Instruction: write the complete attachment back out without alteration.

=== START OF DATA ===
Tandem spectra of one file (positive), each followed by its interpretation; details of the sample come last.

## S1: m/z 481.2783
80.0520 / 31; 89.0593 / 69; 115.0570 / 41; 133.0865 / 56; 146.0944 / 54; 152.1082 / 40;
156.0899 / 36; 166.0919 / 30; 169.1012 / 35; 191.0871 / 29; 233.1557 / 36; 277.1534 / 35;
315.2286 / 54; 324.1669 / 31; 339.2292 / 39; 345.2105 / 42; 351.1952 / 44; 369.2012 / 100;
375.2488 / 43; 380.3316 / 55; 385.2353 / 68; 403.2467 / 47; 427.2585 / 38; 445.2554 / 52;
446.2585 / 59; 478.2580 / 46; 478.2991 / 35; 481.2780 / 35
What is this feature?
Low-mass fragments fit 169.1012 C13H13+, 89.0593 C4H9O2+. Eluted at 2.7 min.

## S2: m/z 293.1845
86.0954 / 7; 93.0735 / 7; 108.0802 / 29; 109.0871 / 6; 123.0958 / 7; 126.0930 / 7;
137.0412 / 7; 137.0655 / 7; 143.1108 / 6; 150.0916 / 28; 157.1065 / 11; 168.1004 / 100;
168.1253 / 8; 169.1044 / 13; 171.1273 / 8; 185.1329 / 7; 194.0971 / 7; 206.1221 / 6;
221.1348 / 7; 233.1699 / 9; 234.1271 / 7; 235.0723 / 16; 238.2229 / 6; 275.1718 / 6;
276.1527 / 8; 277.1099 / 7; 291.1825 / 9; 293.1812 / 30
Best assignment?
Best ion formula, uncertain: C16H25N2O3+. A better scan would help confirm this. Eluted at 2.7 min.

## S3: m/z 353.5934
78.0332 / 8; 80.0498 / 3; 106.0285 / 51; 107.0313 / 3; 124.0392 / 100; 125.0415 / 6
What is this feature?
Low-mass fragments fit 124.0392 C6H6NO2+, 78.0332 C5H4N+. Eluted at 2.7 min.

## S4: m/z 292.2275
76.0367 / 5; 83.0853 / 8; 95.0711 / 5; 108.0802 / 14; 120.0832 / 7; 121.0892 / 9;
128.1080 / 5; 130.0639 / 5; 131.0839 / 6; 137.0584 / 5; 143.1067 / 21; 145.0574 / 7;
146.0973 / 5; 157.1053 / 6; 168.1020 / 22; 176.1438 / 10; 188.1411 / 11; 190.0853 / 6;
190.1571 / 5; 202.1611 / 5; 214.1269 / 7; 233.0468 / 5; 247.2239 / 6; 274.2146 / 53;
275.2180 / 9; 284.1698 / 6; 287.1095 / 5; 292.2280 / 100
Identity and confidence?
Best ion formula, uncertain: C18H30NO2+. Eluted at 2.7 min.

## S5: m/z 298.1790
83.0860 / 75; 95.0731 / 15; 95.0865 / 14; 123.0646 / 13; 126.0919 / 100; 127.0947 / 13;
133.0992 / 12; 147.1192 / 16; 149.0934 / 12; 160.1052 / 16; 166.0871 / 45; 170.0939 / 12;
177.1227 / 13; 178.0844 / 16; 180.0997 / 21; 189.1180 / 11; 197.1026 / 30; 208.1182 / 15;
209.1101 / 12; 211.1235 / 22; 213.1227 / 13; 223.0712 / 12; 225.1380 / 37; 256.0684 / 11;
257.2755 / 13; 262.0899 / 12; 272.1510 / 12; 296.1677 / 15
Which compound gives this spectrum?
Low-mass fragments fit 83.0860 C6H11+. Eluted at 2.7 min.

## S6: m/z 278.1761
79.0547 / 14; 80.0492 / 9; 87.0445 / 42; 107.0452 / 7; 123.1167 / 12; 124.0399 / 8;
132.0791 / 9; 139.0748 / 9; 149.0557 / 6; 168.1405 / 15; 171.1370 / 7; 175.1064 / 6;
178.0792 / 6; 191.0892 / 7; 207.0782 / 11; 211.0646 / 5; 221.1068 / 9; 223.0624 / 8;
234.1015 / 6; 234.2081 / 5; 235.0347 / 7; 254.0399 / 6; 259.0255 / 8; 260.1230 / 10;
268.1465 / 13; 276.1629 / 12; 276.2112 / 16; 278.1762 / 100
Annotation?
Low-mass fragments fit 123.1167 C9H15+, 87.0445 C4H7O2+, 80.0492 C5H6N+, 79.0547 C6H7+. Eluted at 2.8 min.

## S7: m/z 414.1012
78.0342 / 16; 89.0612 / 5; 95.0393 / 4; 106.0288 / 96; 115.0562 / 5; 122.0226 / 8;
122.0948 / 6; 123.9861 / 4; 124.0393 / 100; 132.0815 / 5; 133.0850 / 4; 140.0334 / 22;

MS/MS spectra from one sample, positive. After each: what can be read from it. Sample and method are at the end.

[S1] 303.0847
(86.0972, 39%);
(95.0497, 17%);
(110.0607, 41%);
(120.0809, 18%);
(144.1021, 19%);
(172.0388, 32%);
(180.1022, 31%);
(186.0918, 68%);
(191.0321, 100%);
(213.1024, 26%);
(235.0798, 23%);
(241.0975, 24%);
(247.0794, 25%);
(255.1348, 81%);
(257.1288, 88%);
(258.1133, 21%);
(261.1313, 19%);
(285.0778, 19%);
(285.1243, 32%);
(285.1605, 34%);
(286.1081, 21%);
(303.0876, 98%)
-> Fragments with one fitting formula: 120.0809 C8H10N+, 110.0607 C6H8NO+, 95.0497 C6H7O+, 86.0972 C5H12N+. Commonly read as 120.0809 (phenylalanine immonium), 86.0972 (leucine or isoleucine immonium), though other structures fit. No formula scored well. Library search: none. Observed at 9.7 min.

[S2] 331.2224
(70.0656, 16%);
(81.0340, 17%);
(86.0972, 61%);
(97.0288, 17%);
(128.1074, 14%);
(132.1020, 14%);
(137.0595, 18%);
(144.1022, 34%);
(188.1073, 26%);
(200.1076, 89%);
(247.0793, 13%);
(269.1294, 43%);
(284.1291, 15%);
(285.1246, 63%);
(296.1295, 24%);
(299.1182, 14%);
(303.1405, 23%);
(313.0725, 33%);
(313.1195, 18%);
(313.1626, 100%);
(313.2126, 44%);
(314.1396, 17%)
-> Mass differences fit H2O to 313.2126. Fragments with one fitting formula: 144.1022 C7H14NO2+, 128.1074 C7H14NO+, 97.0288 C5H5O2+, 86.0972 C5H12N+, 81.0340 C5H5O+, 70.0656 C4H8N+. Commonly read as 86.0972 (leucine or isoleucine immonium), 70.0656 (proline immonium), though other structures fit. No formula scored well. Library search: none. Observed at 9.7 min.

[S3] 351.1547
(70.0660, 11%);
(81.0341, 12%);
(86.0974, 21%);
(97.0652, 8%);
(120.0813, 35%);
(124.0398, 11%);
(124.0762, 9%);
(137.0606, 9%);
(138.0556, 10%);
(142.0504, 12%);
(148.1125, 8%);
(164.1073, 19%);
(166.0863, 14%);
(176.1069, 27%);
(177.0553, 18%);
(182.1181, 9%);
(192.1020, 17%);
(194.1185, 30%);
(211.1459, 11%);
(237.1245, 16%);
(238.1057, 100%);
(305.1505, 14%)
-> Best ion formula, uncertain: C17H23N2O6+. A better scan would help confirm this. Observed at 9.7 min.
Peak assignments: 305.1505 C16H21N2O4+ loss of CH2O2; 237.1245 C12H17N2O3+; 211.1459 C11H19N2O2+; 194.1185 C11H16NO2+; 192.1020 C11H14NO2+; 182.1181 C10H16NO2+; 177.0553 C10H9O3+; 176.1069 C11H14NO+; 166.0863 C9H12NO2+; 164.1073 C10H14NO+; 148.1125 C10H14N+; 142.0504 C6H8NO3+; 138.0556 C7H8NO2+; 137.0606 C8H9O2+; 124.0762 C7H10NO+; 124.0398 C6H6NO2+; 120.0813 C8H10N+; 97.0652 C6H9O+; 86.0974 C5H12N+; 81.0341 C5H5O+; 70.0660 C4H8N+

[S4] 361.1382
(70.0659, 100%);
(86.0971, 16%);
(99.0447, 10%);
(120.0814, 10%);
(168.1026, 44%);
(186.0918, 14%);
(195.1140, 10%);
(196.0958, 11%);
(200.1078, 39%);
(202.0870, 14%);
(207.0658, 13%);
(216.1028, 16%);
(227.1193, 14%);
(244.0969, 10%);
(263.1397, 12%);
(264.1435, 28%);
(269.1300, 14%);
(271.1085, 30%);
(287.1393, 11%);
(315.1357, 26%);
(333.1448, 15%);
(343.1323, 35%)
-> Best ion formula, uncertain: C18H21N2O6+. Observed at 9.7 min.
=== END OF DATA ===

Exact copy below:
Tandem spectra of one file (positive), each followed by its interpretation; details of the sample come last.

## S1: m/z 481.2783
80.0520 / 31; 89.0593 / 69; 115.0570 / 41; 133.0865 / 56; 146.0944 / 54; 152.1082 / 40;
156.0899 / 36; 166.0919 / 30; 169.1012 / 35; 191.0871 / 29; 233.1557 / 36; 277.1534 / 35;
315.2286 / 54; 324.1669 / 31; 339.2292 / 39; 345.2105 / 42; 351.1952 / 44; 369.2012 / 100;
375.2488 / 43; 380.3316 / 55; 385.2353 / 68; 403.2467 / 47; 427.2585 / 38; 445.2554 / 52;
446.2585 / 59; 478.2580 / 46; 478.2991 / 35; 481.2780 / 35
What is this feature?
Low-mass fragments fit 169.1012 C13H13+, 89.0593 C4H9O2+. Eluted at 2.7 min.

## S2: m/z 293.1845
86.0954 / 7; 93.0735 / 7; 108.0802 / 29; 109.0871 / 6; 123.0958 / 7; 126.0930 / 7;
137.0412 / 7; 137.0655 / 7; 143.1108 / 6; 150.0916 / 28; 157.1065 / 11; 168.1004 / 100;
168.1253 / 8; 169.1044 / 13; 171.1273 / 8; 185.1329 / 7; 194.0971 / 7; 206.1221 / 6;
221.1348 / 7; 233.1699 / 9; 234.1271 / 7; 235.0723 / 16; 238.2229 / 6; 275.1718 / 6;
276.1527 / 8; 277.1099 / 7; 291.1825 / 9; 293.1812 / 30
Best assignment?
Best ion formula, uncertain: C16H25N2O3+. A better scan would help confirm this. Eluted at 2.7 min.

## S3: m/z 353.5934
78.0332 / 8; 80.0498 / 3; 106.0285 / 51; 107.0313 / 3; 124.0392 / 100; 125.0415 / 6
What is this feature?
Low-mass fragments fit 124.0392 C6H6NO2+, 78.0332 C5H4N+. Eluted at 2.7 min.

## S4: m/z 292.2275
76.0367 / 5; 83.0853 / 8; 95.0711 / 5; 108.0802 / 14; 120.0832 / 7; 121.0892 / 9;
128.1080 / 5; 130.0639 / 5; 131.0839 / 6; 137.0584 / 5; 143.1067 / 21; 145.0574 / 7;
146.0973 / 5; 157.1053 / 6; 168.1020 / 22; 176.1438 / 10; 188.1411 / 11; 190.0853 / 6;
190.1571 / 5; 202.1611 / 5; 214.1269 / 7; 233.0468 / 5; 247.2239 / 6; 274.2146 / 53;
275.2180 / 9; 284.1698 / 6; 287.1095 / 5; 292.2280 / 100
Identity and confidence?
Best ion formula, uncertain: C18H30NO2+. Eluted at 2.7 min.

## S5: m/z 298.1790
83.0860 / 75; 95.0731 / 15; 95.0865 / 14; 123.0646 / 13; 126.0919 / 100; 127.0947 / 13;
133.0992 / 12; 147.1192 / 16; 149.0934 / 12; 160.1052 / 16; 166.0871 / 45; 170.0939 / 12;
177.1227 / 13; 178.0844 / 16; 180.0997 / 21; 189.1180 / 11; 197.1026 / 30; 208.1182 / 15;
209.1101 / 12; 211.1235 / 22; 213.1227 / 13; 223.0712 / 12; 225.1380 / 37; 256.0684 / 11;
257.2755 / 13; 262.0899 / 12; 272.1510 / 12; 296.1677 / 15
Which compound gives this spectrum?
Low-mass fragments fit 83.0860 C6H11+. Eluted at 2.7 min.

## S6: m/z 278.1761
79.0547 / 14; 80.0492 / 9; 87.0445 / 42; 107.0452 / 7; 123.1167 / 12; 124.0399 / 8;
132.0791 / 9; 139.0748 / 9; 149.0557 / 6; 168.1405 / 15; 171.1370 / 7; 175.1064 / 6;
178.0792 / 6; 191.0892 / 7; 207.0782 / 11; 211.0646 / 5; 221.1068 / 9; 223.0624 / 8;
234.1015 / 6; 234.2081 / 5; 235.0347 / 7; 254.0399 / 6; 259.0255 / 8; 260.1230 / 10;
268.1465 / 13; 276.1629 / 12; 276.2112 / 16; 278.1762 / 100
Annotation?
Low-mass fragments fit 123.1167 C9H15+, 87.0445 C4H7O2+, 80.0492 C5H6N+, 79.0547 C6H7+. Eluted at 2.8 min.

## S7: m/z 414.1012
78.0342 / 16; 89.0612 / 5; 95.0393 / 4; 106.0288 / 96; 115.0562 / 5; 122.0226 / 8;
122.0948 / 6; 123.9861 / 4; 124.0393 / 100; 132.0815 / 5; 133.0850 / 4; 140.0334 / 22;

MS/MS spectra from one sample, positive. After each: what can be read from it. Sample and method are at the end.

[S1] 303.0847
(86.0972, 39%);
(95.0497, 17%);
(110.0607, 41%);
(120.0809, 18%);
(144.1021, 19%);
(172.0388, 32%);
(180.1022, 31%);
(186.0918, 68%);
(191.0321, 100%);
(213.1024, 26%);
(235.0798, 23%);
(241.0975, 24%);
(247.0794, 25%);
(255.1348, 81%);
(257.1288, 88%);
(258.1133, 21%);
(261.1313, 19%);
(285.0778, 19%);
(285.1243, 32%);
(285.1605, 34%);
(286.1081, 21%);
(303.0876, 98%)
-> Fragments with one fitting formula: 120.0809 C8H10N+, 110.0607 C6H8NO+, 95.0497 C6H7O+, 86.0972 C5H12N+. Commonly read as 120.0809 (phenylalanine immonium), 86.0972 (leucine or isoleucine immonium), though other structures fit. No formula scored well. Library search: none. Observed at 9.7 min.

[S2] 331.2224
(70.0656, 16%);
(81.0340, 17%);
(86.0972, 61%);
(97.0288, 17%);
(128.1074, 14%);
(132.1020, 14%);
(137.0595, 18%);
(144.1022, 34%);
(188.1073, 26%);
(200.1076, 89%);
(247.0793, 13%);
(269.1294, 43%);
(284.1291, 15%);
(285.1246, 63%);
(296.1295, 24%);
(299.1182, 14%);
(303.1405, 23%);
(313.0725, 33%);
(313.1195, 18%);
(313.1626, 100%);
(313.2126, 44%);
(314.1396, 17%)
-> Mass differences fit H2O to 313.2126. Fragments with one fitting formula: 144.1022 C7H14NO2+, 128.1074 C7H14NO+, 97.0288 C5H5O2+, 86.0972 C5H12N+, 81.0340 C5H5O+, 70.0656 C4H8N+. Commonly read as 86.0972 (leucine or isoleucine immonium), 70.0656 (proline immonium), though other structures fit. No formula scored well. Library search: none. Observed at 9.7 min.

[S3] 351.1547
(70.0660, 11%);
(81.0341, 12%);
(86.0974, 21%);
(97.0652, 8%);
(120.0813, 35%);
(124.0398, 11%);
(124.0762, 9%);
(137.0606, 9%);
(138.0556, 10%);
(142.0504, 12%);
(148.1125, 8%);
(164.1073, 19%);
(166.0863, 14%);
(176.1069, 27%);
(177.0553, 18%);
(182.1181, 9%);
(192.1020, 17%);
(194.1185, 30%);
(211.1459, 11%);
(237.1245, 16%);
(238.1057, 100%);
(305.1505, 14%)
-> Best ion formula, uncertain: C17H23N2O6+. A better scan would help confirm this. Observed at 9.7 min.
Peak assignments: 305.1505 C16H21N2O4+ loss of CH2O2; 237.1245 C12H17N2O3+; 211.1459 C11H19N2O2+; 194.1185 C11H16NO2+; 192.1020 C11H14NO2+; 182.1181 C10H16NO2+; 177.0553 C10H9O3+; 176.1069 C11H14NO+; 166.0863 C9H12NO2+; 164.1073 C10H14NO+; 148.1125 C10H14N+; 142.0504 C6H8NO3+; 138.0556 C7H8NO2+; 137.0606 C8H9O2+; 124.0762 C7H10NO+; 124.0398 C6H6NO2+; 120.0813 C8H10N+; 97.0652 C6H9O+; 86.0974 C5H12N+; 81.0341 C5H5O+; 70.0660 C4H8N+

[S4] 361.1382
(70.0659, 100%);
(86.0971, 16%);
(99.0447, 10%);
(120.0814, 10%);
(168.1026, 44%);
(186.0918, 14%);
(195.1140, 10%);
(196.0958, 11%);
(200.1078, 39%);
(202.0870, 14%);
(207.0658, 13%);
(216.1028, 16%);
(227.1193, 14%);
(244.0969, 10%);
(263.1397, 12%);
(264.1435, 28%);
(269.1300, 14%);
(271.1085, 30%);
(287.1393, 11%);
(315.1357, 26%);
(333.1448, 15%);
(343.1323, 35%)
-> Best ion formula, uncertain: C18H21N2O6+. Observed at 9.7 min.